• Hunting for microbes since 2003

  • We seek to understand

    the role of microorganisms in Earth's nutrient cycles

    and as symbionts of other organisms

  • Cycling of carbon, nitrogen and sulfur

    affect the health of our planet

  • The human microbiome -

    Our own social network of microbial friends

  • Ancient invaders -

    Bacterial symbionts of amoebae

    and the evolution of the intracellular lifestyle

  • Marine symbioses:

    Listening in on conversations

    between animals and the microbes they can't live without

  • Single cell techniques offer new insights

    into the ecology of microbes

  • Apply for the DOME International PhD/PostDoc program

Dome News

Latest publications

Detection of Chlamydiaceae and Chlamydia-like organisms on the ocular surface of children and adults from a trachoma-endemic region

Trachoma, the leading infectious cause of blindness, is caused by Chlamydia trachomatis (Ct), a bacterium of the phylum Chlamydiae. Recent investigations revealed the existence of additional families within the phylum Chlamydiae, also termed Chlamydia-like organisms (CLOs). In this study, the frequency of Ct and CLOs was examined in the eyes of healthy Sudanese (control) participants and those with trachoma (case). We tested 96 children (54 cases and 42 controls) and 93 adults (51 cases and 42 controls) using broad-range Chlamydiae and Ct-specific (omcB) real-time PCR. Samples positive by broad-range Chlamydiae testing were subjected to DNA sequencing. Overall Chlamydiae prevalence was 36%. Sequences corresponded to unclassified and classified Chlamydiae. Ct infection rate was significantly higher in children (31.5%) compared to adults (0%) with trachoma (p < 0.0001). In general, 21.5% of adults and 4.2% of children tested positive for CLOs (p = 0.0003). Our findings are consistent with previous investigations describing the central role of Ct in trachoma among children. This is the first study examining human eyes for the presence of CLOs. We found an age-dependent distribution of CLO DNA in human eyes with significantly higher positivity in adults. Further studies are needed to understand the impact of CLOs in trachoma pathogenicity and/or protection.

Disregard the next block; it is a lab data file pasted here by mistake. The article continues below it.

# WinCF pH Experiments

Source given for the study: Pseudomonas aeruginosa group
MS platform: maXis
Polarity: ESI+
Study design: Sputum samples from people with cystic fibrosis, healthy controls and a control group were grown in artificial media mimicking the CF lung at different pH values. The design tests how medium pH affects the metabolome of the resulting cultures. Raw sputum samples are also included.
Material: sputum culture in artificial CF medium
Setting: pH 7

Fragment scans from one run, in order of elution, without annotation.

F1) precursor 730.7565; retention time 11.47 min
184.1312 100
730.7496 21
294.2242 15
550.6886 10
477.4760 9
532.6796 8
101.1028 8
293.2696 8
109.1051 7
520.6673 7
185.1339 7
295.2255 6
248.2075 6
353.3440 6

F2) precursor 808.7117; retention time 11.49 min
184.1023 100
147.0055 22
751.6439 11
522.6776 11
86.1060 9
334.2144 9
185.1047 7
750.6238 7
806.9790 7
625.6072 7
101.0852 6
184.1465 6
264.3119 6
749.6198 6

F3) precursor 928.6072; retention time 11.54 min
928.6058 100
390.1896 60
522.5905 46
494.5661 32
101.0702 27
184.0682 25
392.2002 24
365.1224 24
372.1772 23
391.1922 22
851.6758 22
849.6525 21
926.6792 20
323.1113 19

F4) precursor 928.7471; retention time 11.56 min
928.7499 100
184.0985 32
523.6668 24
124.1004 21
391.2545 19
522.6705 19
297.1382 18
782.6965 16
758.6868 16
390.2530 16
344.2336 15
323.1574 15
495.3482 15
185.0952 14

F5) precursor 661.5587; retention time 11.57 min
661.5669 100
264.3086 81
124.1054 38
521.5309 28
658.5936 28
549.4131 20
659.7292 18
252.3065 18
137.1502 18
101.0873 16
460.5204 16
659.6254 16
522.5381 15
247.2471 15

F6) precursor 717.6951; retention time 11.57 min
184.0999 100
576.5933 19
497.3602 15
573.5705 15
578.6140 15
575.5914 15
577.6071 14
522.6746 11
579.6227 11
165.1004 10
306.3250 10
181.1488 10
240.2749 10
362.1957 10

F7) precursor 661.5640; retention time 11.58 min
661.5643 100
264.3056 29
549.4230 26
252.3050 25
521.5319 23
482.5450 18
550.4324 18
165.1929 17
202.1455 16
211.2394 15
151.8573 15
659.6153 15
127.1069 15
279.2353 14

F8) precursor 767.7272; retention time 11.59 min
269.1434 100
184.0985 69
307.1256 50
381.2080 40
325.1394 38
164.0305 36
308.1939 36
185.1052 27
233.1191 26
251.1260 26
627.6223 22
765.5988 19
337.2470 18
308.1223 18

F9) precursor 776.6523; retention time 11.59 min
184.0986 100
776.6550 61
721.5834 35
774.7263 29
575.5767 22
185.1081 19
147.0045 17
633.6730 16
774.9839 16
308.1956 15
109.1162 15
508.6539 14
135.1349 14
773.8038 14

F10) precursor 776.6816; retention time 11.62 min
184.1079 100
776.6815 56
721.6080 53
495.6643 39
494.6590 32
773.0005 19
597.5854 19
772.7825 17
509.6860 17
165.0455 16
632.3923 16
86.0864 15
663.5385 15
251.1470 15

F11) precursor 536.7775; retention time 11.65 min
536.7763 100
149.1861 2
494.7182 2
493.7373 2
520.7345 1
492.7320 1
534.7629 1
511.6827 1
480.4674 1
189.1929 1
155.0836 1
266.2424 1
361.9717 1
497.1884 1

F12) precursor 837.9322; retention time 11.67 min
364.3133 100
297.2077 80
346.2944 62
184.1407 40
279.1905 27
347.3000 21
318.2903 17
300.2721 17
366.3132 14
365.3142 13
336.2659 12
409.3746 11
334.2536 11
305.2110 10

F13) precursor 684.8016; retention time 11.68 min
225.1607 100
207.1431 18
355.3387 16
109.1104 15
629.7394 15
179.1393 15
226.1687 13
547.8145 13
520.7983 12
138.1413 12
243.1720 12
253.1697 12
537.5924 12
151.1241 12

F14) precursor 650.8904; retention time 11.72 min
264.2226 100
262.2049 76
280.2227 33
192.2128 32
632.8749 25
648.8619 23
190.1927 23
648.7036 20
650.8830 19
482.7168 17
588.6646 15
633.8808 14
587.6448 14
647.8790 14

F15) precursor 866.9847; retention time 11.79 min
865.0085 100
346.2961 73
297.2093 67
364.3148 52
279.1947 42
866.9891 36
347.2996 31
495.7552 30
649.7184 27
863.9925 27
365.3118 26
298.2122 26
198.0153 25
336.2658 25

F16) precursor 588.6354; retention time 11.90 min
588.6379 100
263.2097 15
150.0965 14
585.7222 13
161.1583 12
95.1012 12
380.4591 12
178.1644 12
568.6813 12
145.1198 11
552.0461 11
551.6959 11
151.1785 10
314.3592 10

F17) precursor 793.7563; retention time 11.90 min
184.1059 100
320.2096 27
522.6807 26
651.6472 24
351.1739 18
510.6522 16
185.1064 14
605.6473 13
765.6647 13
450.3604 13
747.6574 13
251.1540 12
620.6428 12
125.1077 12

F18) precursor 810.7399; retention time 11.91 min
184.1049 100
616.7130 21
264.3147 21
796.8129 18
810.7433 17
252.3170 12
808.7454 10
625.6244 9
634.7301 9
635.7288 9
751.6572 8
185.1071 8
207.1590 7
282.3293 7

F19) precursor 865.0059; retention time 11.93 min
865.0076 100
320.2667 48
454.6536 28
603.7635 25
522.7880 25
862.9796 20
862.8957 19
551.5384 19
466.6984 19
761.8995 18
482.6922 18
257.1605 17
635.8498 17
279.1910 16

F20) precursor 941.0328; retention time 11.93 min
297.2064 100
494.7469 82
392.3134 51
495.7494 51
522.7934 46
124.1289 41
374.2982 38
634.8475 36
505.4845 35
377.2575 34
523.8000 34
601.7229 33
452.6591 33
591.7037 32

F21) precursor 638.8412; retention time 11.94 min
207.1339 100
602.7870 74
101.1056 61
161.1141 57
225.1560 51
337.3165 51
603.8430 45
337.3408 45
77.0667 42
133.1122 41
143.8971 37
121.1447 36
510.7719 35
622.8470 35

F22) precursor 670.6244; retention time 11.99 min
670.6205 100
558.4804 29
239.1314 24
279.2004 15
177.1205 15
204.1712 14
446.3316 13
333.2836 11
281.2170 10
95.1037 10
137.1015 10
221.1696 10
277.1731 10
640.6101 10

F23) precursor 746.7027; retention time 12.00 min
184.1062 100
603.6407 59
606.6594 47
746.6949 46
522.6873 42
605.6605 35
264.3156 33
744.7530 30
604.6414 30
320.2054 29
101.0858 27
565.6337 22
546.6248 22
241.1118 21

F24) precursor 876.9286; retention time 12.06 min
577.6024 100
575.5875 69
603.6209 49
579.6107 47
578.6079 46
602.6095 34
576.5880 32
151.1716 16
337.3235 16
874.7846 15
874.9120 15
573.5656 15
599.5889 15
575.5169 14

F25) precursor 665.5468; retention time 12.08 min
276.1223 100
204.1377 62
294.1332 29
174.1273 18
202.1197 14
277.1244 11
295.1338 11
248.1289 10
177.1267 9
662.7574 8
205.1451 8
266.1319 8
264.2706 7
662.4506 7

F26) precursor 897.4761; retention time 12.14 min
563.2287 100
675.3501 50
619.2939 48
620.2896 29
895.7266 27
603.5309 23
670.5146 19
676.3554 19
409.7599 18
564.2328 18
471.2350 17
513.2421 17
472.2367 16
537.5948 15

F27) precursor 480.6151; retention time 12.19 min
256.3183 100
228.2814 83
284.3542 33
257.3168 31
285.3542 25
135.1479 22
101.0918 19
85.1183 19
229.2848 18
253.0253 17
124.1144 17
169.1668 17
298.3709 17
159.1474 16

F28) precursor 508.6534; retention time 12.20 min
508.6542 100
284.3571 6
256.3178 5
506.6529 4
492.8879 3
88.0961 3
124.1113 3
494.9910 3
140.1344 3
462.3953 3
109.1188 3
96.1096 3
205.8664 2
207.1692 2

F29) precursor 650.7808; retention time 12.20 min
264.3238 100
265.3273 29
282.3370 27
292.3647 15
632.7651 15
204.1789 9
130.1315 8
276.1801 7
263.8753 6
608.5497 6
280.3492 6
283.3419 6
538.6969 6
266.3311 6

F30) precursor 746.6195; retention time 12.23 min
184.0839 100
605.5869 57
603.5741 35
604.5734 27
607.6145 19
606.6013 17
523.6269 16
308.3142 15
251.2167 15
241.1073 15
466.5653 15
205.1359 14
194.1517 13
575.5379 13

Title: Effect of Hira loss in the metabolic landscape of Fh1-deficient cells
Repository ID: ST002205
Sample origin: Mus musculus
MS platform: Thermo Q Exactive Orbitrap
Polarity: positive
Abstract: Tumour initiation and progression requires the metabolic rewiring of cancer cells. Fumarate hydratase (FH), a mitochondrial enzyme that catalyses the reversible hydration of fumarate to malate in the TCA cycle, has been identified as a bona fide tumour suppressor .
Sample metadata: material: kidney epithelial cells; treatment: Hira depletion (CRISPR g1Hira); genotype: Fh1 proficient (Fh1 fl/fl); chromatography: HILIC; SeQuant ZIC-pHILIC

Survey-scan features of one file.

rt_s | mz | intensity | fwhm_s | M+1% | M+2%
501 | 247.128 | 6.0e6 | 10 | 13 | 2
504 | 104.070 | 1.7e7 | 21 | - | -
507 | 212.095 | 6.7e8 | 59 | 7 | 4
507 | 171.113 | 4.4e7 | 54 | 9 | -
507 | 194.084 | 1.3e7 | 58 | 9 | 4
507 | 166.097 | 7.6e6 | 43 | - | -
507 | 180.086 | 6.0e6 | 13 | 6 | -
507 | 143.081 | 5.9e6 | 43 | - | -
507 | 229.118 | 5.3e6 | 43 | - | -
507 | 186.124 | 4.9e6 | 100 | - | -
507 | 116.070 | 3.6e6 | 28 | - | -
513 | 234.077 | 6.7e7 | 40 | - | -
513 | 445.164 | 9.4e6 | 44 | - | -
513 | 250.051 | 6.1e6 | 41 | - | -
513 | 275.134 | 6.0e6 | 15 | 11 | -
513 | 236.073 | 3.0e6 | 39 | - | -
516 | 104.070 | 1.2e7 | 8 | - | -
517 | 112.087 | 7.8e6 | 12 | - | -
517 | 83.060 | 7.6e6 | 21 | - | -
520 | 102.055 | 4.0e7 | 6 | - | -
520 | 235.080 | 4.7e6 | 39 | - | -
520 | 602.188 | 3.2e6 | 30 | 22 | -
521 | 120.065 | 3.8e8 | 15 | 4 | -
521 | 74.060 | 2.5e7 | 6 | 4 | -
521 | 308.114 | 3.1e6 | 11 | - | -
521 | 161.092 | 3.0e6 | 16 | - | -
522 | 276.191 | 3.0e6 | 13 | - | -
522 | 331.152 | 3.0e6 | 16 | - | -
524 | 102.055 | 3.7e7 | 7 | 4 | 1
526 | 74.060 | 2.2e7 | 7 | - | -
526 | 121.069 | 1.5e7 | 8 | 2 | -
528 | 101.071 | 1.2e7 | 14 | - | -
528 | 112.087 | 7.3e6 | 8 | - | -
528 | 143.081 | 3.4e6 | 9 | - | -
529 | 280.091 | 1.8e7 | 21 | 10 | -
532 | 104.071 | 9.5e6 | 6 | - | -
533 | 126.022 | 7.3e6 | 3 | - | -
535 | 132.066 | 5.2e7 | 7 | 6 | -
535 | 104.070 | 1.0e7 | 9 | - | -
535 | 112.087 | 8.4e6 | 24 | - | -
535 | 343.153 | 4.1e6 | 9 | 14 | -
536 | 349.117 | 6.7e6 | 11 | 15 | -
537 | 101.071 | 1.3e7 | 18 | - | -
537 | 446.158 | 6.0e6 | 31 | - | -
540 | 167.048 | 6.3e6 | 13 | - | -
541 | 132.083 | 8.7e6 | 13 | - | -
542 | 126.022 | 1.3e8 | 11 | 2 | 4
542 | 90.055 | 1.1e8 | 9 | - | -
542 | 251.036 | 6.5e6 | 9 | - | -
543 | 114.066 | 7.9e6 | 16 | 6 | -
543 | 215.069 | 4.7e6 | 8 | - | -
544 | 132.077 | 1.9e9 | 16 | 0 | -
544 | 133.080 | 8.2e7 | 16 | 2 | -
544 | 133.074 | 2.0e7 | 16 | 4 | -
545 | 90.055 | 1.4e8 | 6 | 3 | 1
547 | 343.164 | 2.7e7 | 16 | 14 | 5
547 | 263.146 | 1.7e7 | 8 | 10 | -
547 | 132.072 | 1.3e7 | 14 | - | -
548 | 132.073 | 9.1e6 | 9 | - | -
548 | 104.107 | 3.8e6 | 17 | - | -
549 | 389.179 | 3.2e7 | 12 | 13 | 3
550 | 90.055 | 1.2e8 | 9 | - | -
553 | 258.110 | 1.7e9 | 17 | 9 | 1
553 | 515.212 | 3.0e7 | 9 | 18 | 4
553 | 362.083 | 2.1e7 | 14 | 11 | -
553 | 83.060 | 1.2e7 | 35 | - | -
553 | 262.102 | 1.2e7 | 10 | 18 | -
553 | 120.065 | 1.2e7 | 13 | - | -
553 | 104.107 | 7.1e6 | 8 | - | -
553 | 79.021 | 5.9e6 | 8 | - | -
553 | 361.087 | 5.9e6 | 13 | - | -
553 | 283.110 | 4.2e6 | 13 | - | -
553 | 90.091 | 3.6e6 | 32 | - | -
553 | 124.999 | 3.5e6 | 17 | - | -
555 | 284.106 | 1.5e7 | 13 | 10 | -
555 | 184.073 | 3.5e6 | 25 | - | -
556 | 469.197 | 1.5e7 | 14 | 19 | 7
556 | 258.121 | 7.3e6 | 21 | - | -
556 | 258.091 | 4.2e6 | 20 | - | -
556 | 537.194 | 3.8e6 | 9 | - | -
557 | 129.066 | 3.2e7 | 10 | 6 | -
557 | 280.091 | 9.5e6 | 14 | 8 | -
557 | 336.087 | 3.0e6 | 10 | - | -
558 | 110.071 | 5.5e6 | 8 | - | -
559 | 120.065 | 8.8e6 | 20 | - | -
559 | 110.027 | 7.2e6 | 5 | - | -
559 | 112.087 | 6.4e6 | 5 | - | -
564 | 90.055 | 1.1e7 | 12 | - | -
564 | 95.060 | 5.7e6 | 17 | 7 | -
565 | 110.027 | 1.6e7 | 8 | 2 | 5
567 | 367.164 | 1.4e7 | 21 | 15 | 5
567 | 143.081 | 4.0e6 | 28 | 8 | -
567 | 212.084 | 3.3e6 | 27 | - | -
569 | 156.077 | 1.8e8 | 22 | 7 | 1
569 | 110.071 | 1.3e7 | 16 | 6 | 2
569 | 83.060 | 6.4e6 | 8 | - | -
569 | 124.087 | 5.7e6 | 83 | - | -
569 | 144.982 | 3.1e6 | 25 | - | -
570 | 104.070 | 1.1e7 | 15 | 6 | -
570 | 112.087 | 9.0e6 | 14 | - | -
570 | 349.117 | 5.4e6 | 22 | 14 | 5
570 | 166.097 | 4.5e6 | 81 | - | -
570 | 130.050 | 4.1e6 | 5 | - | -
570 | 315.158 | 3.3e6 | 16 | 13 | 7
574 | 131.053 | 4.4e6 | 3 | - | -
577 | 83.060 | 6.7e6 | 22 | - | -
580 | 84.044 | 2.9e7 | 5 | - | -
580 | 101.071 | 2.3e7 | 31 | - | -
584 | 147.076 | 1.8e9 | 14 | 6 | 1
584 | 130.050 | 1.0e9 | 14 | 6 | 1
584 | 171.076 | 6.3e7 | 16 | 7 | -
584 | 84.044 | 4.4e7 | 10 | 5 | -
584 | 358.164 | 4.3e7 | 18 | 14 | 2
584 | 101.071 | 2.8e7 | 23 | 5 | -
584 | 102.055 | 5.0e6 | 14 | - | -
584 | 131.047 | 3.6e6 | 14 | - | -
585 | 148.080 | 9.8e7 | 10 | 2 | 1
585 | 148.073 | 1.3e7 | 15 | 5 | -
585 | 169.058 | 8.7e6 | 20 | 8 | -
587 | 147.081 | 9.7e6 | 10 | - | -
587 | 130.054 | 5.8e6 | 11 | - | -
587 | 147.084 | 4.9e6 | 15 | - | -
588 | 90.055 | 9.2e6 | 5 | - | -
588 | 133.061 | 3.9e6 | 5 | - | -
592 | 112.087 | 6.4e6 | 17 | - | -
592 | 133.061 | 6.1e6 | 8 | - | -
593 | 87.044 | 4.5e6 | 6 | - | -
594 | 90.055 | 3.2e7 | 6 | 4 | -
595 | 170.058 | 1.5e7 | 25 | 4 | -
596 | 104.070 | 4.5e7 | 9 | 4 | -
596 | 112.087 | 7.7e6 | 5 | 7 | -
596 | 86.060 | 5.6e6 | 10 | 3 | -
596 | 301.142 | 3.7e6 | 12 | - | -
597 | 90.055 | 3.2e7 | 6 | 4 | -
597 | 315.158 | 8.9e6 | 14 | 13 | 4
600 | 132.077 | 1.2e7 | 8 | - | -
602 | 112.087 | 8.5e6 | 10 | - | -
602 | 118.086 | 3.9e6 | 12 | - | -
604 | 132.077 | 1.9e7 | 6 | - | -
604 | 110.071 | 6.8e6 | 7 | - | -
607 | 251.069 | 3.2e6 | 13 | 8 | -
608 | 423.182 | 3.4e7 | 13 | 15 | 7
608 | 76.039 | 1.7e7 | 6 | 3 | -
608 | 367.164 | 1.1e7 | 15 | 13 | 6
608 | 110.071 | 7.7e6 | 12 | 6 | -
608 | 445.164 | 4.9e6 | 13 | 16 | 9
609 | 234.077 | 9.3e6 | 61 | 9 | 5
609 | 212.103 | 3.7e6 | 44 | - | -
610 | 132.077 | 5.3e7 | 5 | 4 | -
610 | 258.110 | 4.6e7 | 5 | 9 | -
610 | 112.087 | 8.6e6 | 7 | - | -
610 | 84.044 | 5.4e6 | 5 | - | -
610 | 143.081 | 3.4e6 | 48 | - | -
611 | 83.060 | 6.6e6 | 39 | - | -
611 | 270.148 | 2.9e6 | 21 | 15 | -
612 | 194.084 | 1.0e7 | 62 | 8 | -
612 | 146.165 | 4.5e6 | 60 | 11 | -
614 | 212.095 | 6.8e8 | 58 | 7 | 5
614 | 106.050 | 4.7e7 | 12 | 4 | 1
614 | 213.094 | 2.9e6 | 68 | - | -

Ghasemian E, Inic-Kanada A, Collingro A, Tagini F, Stein E, Alchalabi H, Schuerer N, Keše D, Babiker BE, Borel N, Greub G, Barisani-Asenbauer T
2018 - Sci Rep, 1: 7432

Long-distance electron transport in individual, living cable bacteria

Electron transport within living cells is essential for energy conservation in all respiring and photosynthetic organisms. While a few bacteria transport electrons over micrometer distances to their surroundings, filaments of cable bacteria are hypothesized to conduct electric currents over centimeter distances. We used resonance Raman microscopy to analyze cytochrome redox states in living cable bacteria. Cable-bacteria filaments were placed in microscope chambers with sulfide as electron source and oxygen as electron sink at opposite ends. Along individual filaments a gradient in cytochrome redox potential was detected, which immediately broke down upon removal of oxygen or laser cutting of the filaments. Without access to oxygen, a rapid shift toward more reduced cytochromes was observed, as electrons were no longer drained from the filament but accumulated in the cellular cytochromes. These results provide direct evidence for long-distance electron transport in living multicellular bacteria.

Bjerg JT, Boschker HTS, Larsen S, Berry D, Schmid M, Millo D, Tataru P, Meysman FJR, Wagner M, Nielsen LP, Schramm A
2018 - Proc Natl Acad Sci U S A, ahead of print

Microbial conservation in the Anthropocene

Webster NS, Wagner M, Negri AP
2018 - Environ. Microbiol., in press

Lecture series

Eco-Evolutionary Dynamics of Microbial Populations in the Wild

Martin Polz
Massachusetts Institute of Technology
14.06.2018
12:00 h
Hörsaal 2, UZA 1, Althanstr. 14, 1090 Wien